Certainty of Terms: Definition and Terminology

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  • 0:06 Elements of a Contract
  • 0:56 Offer
  • 2:19 Definite and Certain Terms
  • 4:09 Essential Terms
  • 5:43 Lesson Summary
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Lesson Transcript
Instructor: Ashley Dugger

Ashley has a JD degree and is an attorney. She has taught and written various law courses.

In order to form a legally binding contract, you must first have a valid offer. A valid offer must contain definite and certain terms. This lesson discusses the key requirements of a valid offer.

Elements of a Contract

Businesses deal with many types of contracts. There are employment contracts, service contracts, supply contracts, and many other types of contracts. A savvy businessperson will know how to make and enforce a legally binding contract.

There are six main elements necessary to form a legally binding contract. These are:

  1. An offer
  2. An acceptance that is identical to the terms of the offer
  3. A legal purpose or objective
  4. Mutual assent, or a meeting of the minds
  5. Consideration
  6. Competent parties

Let's take a closer look at the requirements of a valid offer.


A formal offer is the main, and first, element in a contract. It should contain all of the key factors of the contract. An offer can be communicated in any way. I can write out my offer, I can verbally speak my offer, we can meet in person or speak on the telephone. I can even email or text my offer.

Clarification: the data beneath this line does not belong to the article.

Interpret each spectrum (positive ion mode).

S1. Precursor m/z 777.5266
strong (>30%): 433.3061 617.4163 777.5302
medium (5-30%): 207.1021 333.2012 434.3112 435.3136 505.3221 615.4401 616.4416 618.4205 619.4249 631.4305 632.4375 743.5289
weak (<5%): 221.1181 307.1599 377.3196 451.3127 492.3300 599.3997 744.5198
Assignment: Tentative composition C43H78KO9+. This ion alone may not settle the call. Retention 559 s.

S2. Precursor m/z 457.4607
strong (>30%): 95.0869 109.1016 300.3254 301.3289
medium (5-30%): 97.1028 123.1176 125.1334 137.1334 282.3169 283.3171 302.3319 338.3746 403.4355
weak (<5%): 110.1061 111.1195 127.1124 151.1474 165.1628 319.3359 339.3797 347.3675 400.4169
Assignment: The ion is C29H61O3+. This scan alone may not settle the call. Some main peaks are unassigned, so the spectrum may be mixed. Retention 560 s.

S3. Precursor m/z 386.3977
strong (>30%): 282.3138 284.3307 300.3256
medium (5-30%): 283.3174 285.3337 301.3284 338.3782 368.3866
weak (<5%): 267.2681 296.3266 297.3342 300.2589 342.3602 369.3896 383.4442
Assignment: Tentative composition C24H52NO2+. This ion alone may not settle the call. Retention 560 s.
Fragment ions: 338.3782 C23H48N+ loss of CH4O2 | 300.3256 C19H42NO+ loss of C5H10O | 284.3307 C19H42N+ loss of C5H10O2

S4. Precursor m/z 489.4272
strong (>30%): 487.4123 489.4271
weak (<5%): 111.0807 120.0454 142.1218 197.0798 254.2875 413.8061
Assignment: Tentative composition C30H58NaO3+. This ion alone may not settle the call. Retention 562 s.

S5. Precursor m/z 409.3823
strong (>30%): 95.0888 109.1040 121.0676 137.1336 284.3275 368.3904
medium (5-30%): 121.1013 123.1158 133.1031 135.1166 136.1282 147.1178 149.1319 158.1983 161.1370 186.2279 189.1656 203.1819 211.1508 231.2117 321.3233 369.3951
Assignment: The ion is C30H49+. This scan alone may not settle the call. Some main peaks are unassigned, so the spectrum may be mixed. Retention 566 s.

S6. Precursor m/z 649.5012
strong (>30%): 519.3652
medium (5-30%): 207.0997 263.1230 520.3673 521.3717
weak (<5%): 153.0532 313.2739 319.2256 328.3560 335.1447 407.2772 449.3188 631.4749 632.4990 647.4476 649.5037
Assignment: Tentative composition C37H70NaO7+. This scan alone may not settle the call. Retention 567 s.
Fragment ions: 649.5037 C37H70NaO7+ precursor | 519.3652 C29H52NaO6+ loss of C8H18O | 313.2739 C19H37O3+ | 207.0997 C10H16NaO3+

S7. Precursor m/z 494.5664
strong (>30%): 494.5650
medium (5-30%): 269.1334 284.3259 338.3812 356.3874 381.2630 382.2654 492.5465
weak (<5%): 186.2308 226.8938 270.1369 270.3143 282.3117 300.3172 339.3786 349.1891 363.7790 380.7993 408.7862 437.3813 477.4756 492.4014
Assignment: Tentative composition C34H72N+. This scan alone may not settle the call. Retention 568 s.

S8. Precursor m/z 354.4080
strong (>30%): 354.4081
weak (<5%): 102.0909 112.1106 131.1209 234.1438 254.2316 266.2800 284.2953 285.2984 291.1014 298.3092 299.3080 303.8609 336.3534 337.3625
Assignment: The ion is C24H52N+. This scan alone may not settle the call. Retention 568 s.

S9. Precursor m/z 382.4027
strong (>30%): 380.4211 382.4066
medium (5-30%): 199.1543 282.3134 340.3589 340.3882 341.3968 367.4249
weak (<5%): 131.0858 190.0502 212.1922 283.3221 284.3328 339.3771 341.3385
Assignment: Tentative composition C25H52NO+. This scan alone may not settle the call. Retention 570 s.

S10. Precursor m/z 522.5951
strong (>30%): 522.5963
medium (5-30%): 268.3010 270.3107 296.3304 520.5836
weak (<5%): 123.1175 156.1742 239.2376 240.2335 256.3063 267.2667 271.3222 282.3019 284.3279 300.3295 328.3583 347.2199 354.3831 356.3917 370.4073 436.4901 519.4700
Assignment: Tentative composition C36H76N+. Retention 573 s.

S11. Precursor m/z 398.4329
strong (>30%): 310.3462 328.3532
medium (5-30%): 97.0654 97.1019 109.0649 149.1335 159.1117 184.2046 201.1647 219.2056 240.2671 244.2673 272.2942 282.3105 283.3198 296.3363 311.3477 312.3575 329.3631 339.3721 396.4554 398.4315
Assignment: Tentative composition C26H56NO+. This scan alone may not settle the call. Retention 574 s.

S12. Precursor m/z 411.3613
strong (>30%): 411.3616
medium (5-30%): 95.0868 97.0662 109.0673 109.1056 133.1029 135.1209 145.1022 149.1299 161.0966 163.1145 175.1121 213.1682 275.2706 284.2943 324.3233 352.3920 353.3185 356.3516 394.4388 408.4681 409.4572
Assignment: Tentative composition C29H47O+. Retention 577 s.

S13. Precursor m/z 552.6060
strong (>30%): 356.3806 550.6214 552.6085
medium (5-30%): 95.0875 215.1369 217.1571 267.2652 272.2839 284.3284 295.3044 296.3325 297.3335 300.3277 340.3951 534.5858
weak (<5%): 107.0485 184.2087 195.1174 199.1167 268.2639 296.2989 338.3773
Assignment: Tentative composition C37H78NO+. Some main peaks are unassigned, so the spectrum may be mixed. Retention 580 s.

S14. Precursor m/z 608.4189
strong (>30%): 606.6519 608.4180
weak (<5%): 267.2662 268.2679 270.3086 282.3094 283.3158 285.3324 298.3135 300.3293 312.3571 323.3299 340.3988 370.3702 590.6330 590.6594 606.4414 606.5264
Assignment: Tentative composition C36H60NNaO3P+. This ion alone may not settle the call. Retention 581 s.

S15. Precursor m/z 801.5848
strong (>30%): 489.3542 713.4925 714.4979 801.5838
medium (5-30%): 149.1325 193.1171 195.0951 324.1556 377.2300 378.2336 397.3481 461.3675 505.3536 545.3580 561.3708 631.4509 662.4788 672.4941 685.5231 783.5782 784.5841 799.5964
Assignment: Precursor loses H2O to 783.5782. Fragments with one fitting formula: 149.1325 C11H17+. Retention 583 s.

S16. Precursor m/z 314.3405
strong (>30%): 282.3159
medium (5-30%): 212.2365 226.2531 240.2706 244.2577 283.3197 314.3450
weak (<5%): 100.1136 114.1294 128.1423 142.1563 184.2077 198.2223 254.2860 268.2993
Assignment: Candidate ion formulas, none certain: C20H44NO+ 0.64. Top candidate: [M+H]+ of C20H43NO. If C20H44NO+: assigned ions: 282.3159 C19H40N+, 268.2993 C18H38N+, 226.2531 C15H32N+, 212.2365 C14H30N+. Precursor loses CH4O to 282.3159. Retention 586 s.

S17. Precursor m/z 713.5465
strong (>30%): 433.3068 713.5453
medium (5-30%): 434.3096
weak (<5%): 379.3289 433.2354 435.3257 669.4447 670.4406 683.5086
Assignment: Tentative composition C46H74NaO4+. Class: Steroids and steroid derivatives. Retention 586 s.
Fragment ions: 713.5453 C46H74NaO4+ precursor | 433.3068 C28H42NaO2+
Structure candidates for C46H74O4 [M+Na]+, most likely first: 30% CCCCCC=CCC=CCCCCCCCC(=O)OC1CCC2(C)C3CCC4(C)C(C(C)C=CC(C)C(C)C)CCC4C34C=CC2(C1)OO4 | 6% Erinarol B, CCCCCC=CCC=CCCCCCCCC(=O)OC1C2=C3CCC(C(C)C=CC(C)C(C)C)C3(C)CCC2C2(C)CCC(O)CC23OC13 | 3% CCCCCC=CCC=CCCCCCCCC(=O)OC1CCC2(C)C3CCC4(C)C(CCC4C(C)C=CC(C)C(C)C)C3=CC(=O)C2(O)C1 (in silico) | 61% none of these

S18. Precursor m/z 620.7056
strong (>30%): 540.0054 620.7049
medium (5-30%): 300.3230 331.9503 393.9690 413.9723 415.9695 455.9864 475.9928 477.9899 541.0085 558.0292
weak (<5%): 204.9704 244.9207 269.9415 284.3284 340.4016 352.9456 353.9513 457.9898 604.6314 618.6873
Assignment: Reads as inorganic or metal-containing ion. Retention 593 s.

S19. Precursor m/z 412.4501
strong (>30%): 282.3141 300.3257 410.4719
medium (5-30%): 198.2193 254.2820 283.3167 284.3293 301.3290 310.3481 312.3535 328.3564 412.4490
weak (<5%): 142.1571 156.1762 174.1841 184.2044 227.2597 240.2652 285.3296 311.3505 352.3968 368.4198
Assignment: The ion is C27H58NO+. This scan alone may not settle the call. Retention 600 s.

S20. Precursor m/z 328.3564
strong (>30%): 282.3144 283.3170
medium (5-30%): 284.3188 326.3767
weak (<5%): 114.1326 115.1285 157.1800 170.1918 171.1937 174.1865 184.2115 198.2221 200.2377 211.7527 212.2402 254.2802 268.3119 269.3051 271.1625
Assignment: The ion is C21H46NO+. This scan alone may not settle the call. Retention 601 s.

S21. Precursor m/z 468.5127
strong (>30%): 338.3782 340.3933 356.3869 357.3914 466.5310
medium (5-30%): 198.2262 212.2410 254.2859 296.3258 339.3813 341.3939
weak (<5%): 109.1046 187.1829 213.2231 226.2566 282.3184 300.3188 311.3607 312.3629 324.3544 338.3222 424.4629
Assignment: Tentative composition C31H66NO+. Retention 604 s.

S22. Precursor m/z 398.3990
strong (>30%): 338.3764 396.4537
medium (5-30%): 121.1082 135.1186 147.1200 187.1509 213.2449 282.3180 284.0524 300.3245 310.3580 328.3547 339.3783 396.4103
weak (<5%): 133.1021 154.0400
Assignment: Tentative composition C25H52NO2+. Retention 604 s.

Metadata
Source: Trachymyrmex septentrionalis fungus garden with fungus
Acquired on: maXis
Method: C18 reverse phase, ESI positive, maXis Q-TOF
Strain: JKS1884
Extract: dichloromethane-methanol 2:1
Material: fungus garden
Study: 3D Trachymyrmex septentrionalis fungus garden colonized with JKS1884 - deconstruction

There are countless ways to communicate an offer, but there are certain requirements of a legally valid offer:

  1. It must indicate a clear intent to form a contract.
  2. It must contain a definite proposal that is certain in its terms.
  3. It must be communicated to the other party.

If any of these elements is missing, there is no offer and no resulting contract. For example, let's say I make a formal offer to you. I ring your doorbell and tell you that I'm willing to wash all of the windows in your house next Saturday for $25. I've expressed my clear intent to form a contract with you. I've sufficiently defined the terms of my offer, since I said I'll do the work on Saturday, and I've told you how much I charge. I've also communicated the offer to you in such a manner that you can now accept or reject my offer.

Definite and Certain Terms

In order to form a legally binding contract, the offer must contain definite and certain terms. This means that terms must be stated so that a reasonable person is capable of readily understanding the terms. In order for a court to enforce the contract, the court must be able to determine the terms of the contract. This means that the terms must be stated in such a manner that the court can determine the intent of the parties. The court must be able to determine what was promised.

For example, let's say that I ring your doorbell and tell you that I'm willing to wash all of your windows next Saturday. I tell you that I'm not sure how much I'm going to charge you because I don't know how long this task will take. However, I do tell you that it will be a reasonable fee. Is this an offer with definite and certain terms?

No. This promise isn't sufficiently definite. A court can't enforce this payment because we don't know what the payment is. Also, there can't be a mutual assent, or a meeting of the minds, for a term that is not defined.

In the Texas Supreme Court case of Fort Worth Independent School District v. the City of Fort Worth, the court stated that, 'In general, a contract is legally binding only if its terms are sufficiently definite to enable a court to understand the parties' obligations. The rules regarding indefiniteness of material terms of a contract are based on the concept that a party cannot accept an offer so as to form a contract unless the terms of that contract are reasonably certain.' This is a Texas case, but other states also follow this law.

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